Cutline: Former Ector County Judge Susan Redford, right, visited Orange recently on behalf of the Texas Association of Counties, to consult with Orange County Judge Dean Crooks. (RECORD Photo: Dave Rogers)

Dave Rogers

For The Record

 

Dean Crooks may or may not have been surprised April 24 when he was named on a second Commissioners’ Court vote to start his term as Orange County Judge seven months early.

But thanks to the Texas Association of Counties, he’s becoming more and more prepared.

Judge Susan Redford, former county judge of Ector County in west Texas, was in Orange recently to help Crooks catch up on the ins and outs of the job.

Redford is working with TAC as manager of its judicial program, which is designed to help new judges who are appointed between election cycles.

“Part of my job with TAC is to help them with the office, with their required judicial training hours,” she said. “I spend some time with them answering their questions, letting them learn where to find things.

“I think that’s the greatest challenge whenever you come into this position and you’re not from the county [government] world or the judicial world, is just to know where you can go for answers.

“And that’s what Texas Association of Counties is here for.”

TAC offers training and resources for all elected county officials. But that training generally starts the first of odd-numbered years, when newly elected officials take over.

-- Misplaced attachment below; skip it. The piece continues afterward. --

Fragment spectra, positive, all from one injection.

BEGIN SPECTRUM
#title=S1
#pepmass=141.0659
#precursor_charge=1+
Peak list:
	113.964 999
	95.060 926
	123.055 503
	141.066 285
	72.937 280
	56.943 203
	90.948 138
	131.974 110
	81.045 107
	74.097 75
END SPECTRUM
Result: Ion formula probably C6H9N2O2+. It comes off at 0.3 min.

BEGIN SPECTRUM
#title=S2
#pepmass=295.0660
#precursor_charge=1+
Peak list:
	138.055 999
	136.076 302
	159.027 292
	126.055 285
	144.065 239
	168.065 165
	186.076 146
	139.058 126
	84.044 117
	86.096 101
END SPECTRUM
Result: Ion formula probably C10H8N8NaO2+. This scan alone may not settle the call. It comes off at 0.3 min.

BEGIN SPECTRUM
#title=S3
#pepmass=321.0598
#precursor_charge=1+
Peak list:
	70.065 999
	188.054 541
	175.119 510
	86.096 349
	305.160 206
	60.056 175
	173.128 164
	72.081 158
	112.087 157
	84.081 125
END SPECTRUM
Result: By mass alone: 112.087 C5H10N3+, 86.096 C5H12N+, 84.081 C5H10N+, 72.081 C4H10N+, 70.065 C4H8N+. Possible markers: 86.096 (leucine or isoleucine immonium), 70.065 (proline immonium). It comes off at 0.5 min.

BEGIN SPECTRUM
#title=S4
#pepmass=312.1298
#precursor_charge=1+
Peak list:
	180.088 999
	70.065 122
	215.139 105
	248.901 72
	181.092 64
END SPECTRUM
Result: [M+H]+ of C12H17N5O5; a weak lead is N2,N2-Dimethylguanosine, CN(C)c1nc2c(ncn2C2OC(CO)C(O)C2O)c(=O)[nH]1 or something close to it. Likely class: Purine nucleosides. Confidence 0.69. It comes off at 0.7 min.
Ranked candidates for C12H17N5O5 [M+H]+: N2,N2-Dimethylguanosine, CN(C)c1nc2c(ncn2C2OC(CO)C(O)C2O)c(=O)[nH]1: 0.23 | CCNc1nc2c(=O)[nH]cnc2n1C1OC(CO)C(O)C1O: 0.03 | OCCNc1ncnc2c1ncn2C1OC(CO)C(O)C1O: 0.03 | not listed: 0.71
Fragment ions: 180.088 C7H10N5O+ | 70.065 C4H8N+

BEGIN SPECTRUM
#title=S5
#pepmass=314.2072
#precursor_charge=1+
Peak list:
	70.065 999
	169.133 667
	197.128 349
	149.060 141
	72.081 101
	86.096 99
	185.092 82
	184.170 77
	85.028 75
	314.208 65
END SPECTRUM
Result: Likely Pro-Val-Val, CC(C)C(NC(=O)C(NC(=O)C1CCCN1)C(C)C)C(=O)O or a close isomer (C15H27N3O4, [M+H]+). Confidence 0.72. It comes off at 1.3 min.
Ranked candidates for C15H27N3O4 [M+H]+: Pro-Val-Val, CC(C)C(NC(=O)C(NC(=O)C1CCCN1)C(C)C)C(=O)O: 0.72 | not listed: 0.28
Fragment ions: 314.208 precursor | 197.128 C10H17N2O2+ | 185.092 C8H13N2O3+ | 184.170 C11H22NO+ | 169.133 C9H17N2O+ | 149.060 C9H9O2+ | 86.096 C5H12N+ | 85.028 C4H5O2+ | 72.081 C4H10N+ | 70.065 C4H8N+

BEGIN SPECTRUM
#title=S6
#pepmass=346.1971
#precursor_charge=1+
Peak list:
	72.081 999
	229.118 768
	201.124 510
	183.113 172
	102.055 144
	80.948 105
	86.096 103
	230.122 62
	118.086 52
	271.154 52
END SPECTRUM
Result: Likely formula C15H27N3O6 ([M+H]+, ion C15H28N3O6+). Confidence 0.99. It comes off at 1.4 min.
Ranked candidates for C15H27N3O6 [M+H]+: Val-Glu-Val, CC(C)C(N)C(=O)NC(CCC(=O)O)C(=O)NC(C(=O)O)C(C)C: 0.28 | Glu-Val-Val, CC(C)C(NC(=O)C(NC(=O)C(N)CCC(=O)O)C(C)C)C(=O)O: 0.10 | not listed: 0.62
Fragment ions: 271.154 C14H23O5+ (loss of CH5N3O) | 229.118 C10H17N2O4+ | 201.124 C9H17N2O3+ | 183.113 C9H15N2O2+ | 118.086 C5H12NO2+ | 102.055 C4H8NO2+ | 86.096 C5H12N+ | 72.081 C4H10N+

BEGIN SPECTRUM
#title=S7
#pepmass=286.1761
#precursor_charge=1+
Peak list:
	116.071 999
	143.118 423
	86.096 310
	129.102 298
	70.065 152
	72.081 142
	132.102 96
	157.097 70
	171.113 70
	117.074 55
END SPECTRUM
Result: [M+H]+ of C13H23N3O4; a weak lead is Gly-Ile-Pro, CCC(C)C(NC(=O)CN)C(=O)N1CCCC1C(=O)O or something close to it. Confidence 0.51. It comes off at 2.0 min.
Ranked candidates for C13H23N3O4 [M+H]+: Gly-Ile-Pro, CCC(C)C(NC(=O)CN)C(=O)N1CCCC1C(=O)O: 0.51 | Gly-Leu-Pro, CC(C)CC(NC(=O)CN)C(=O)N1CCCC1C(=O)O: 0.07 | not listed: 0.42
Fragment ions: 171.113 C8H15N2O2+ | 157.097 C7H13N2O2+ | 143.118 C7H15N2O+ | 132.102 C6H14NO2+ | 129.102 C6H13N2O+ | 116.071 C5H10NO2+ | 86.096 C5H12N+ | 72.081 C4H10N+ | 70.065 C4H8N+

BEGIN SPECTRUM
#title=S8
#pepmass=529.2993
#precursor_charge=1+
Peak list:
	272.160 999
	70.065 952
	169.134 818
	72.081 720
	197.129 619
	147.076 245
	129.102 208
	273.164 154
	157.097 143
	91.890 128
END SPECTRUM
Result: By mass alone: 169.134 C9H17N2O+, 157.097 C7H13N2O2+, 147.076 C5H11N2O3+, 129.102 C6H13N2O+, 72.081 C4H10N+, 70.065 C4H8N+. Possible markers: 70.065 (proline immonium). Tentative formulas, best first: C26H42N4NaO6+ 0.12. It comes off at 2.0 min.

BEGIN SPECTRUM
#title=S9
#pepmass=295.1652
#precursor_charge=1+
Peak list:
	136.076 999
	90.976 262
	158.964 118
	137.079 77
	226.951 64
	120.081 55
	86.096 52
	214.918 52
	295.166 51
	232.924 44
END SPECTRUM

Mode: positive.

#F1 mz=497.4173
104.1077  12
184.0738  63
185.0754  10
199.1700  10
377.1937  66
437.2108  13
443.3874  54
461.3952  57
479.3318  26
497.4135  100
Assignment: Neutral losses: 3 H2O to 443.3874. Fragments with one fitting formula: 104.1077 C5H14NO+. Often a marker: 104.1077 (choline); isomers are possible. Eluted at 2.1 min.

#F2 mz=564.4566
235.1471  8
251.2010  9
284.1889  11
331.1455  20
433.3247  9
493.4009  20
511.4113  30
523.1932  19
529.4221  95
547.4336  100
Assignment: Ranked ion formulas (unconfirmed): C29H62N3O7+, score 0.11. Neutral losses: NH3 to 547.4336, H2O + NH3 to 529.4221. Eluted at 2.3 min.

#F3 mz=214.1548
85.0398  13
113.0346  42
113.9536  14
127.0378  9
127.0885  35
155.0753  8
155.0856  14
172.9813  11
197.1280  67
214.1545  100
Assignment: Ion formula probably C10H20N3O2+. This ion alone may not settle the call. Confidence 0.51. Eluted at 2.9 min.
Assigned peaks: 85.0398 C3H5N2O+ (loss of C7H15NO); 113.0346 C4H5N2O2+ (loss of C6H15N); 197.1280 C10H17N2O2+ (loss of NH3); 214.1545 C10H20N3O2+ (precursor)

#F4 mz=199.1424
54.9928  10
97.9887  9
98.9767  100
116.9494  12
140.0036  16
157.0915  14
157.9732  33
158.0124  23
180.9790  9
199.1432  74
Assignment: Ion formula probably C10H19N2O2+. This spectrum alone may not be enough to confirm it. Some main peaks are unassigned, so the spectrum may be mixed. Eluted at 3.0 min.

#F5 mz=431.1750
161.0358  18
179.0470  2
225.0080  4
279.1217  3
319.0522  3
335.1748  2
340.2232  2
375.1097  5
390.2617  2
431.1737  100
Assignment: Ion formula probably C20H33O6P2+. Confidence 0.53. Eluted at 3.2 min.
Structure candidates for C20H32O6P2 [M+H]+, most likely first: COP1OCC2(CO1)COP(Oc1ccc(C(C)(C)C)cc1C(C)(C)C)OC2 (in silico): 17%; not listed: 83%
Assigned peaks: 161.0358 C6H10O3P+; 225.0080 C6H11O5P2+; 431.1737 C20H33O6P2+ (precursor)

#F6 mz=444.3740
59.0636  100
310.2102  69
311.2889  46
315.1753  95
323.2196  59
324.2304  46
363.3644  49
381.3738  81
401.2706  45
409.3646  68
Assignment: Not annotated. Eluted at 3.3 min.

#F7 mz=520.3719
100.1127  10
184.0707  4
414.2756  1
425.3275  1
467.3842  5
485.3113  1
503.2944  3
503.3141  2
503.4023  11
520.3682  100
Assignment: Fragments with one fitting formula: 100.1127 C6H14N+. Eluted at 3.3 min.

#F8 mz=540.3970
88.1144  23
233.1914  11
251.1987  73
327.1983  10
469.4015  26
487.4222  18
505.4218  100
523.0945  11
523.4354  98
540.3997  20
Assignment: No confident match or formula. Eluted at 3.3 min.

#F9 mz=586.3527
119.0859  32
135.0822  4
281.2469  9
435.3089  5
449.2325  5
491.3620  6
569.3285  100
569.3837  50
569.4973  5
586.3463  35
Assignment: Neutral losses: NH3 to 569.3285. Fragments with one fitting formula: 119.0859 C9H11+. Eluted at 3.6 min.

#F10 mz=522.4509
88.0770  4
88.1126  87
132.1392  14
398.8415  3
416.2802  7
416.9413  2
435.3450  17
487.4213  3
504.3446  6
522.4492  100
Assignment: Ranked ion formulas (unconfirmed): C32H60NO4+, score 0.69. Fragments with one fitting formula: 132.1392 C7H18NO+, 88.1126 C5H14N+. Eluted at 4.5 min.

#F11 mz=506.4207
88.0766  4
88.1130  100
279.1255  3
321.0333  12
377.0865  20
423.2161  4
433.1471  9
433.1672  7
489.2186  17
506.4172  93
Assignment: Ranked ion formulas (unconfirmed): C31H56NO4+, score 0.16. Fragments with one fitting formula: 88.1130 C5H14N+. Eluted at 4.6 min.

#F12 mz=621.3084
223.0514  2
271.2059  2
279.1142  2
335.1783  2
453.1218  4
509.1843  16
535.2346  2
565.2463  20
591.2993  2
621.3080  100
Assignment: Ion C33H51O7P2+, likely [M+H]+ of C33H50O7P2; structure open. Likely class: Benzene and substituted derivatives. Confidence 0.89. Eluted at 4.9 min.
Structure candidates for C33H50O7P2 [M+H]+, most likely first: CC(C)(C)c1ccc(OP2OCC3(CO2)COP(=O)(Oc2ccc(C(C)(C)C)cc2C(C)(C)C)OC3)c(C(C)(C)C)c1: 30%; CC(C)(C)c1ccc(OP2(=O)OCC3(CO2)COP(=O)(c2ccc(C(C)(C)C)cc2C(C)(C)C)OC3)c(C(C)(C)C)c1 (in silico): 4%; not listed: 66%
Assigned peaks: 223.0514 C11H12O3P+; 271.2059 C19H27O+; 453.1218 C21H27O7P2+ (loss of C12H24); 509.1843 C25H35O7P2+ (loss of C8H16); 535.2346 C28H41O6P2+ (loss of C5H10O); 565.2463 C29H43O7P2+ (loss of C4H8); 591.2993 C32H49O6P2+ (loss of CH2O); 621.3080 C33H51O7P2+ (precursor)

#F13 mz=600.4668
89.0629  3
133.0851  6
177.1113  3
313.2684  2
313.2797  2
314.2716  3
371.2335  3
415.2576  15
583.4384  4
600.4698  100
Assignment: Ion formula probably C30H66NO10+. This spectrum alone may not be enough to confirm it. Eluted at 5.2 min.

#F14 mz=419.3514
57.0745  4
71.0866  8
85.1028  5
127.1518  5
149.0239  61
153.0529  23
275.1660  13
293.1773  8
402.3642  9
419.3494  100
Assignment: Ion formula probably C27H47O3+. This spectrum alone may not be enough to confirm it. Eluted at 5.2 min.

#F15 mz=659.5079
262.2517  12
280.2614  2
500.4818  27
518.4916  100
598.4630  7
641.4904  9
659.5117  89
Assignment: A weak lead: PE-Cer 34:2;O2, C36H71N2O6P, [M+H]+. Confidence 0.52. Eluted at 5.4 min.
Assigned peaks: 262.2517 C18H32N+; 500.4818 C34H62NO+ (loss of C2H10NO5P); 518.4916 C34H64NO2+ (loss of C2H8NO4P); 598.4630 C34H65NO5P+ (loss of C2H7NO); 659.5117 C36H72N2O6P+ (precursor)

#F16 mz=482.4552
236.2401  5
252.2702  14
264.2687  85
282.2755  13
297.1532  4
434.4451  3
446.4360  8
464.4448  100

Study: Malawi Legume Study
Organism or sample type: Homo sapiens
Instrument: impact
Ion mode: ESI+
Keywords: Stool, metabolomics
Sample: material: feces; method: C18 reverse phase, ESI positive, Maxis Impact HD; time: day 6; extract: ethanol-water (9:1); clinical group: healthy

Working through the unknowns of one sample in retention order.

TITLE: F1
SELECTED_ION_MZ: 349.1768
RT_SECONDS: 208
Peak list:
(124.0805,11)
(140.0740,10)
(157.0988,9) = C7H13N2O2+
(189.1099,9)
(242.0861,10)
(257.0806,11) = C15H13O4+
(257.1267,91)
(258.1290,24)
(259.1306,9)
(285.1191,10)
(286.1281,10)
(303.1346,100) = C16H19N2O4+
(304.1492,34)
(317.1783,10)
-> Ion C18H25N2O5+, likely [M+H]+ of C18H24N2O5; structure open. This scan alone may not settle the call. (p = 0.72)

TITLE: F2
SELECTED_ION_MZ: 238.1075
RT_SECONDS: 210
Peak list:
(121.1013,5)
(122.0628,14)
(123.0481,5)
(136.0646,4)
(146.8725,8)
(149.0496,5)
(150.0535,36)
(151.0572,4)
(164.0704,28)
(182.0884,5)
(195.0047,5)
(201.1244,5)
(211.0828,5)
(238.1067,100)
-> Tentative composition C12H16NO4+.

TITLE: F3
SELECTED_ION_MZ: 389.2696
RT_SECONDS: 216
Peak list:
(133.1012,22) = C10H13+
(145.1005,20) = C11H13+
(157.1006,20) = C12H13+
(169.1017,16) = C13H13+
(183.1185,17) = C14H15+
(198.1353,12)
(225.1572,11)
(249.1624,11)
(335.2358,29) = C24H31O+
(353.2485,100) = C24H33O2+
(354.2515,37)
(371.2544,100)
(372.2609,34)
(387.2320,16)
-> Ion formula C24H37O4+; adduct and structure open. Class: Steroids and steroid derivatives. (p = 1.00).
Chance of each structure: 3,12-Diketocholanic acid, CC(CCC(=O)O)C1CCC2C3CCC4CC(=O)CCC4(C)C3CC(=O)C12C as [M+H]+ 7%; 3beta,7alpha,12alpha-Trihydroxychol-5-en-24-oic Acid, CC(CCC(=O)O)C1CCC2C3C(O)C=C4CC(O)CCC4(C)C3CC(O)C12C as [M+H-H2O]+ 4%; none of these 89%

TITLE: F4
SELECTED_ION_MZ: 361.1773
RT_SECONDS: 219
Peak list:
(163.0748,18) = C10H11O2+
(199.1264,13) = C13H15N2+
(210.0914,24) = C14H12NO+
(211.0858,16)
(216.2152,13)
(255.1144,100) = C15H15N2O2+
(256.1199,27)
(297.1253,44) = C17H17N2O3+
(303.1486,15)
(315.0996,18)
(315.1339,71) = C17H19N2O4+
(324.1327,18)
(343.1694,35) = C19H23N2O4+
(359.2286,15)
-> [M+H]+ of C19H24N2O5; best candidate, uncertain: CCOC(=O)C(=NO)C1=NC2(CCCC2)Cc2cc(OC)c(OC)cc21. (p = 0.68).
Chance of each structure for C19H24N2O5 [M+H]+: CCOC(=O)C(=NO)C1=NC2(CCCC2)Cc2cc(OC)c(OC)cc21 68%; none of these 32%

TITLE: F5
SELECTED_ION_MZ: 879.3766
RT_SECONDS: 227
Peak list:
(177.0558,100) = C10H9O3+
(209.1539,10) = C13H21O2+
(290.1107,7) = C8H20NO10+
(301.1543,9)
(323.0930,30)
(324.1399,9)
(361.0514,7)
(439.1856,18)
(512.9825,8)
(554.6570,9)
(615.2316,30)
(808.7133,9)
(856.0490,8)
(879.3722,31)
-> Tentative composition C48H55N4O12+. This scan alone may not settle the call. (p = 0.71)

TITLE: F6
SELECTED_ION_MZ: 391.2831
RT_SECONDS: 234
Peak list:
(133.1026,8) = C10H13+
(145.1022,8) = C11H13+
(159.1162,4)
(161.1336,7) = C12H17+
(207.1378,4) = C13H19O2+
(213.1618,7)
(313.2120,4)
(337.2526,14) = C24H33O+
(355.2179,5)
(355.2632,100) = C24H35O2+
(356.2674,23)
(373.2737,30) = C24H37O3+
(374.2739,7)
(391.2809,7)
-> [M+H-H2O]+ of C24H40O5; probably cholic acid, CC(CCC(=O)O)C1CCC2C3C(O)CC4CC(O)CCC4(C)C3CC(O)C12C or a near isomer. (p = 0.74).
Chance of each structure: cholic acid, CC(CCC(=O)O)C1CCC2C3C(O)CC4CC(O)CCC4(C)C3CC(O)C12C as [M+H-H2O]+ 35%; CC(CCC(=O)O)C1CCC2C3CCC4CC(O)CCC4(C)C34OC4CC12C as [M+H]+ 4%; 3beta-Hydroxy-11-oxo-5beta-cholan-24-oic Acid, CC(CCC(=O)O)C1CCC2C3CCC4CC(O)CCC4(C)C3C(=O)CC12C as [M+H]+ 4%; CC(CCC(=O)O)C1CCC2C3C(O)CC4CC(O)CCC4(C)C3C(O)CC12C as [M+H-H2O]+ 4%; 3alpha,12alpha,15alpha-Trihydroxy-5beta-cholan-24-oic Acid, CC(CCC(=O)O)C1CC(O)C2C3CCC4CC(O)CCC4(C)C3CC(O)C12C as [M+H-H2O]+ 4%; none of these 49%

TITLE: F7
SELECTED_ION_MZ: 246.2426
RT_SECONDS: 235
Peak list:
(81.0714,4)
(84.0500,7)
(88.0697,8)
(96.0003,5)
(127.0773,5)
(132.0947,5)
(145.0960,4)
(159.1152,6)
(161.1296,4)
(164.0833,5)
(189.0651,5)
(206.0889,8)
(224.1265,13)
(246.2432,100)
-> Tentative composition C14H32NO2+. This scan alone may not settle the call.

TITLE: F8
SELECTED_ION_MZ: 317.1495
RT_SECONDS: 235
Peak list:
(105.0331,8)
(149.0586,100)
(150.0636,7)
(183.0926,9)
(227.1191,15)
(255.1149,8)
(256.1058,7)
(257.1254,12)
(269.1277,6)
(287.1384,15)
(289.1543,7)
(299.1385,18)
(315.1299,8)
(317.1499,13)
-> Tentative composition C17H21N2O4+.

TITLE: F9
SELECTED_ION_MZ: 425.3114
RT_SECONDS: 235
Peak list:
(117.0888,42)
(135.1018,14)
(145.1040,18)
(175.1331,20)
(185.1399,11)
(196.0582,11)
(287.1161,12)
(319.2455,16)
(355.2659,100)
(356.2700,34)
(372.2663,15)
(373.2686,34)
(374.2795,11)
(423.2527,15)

Crooks knocked off incumbent Stephen Brint Carlton in the Republican primary in March and faces no opponent in the November general election. When Carlton resigned early, in April, Crooks, a retired police officer, was ready and willing to get an early start.

“This is actually kind of wonderful,” Crooks said of the help from TAC.

“Most jobs you enter, you hit the job and you’ve got to figure things out. This job’s a lot like that, too.

“But having Judge Redford come in, this is a tremendous resource. It’s something you can’t put a price tag on, and they’re not charging me for it anyway.”

Redford was an attorney in private practice before stints in the Odessa courthouse as assistant county attorney and as prosecutor for the Ector County District Attorney.

She served two four-year terms before joining TAC.

Crooks is the first county judge Redford has worked with coming with a police department background.

“In my two years with TAC, I have worked with newly appointed judges that were morticians, crop dusters, former justices of the peace, attorneys, businessmen, and next week I’ll working with one who is a beautician,” Redford said.

“So you see all walks of life.”

Crooks said his first meeting with Redford didn’t cover a lot of details.

“Today, we’re keeping it mostly general,” he said. “There’s more [to learn] than we can pile into a day or two, but she’s also giving me ways to contact her and TAC so I can get questions answered in the future.

“This is one of the most useful tools that any newly

elected person for a county position could have.”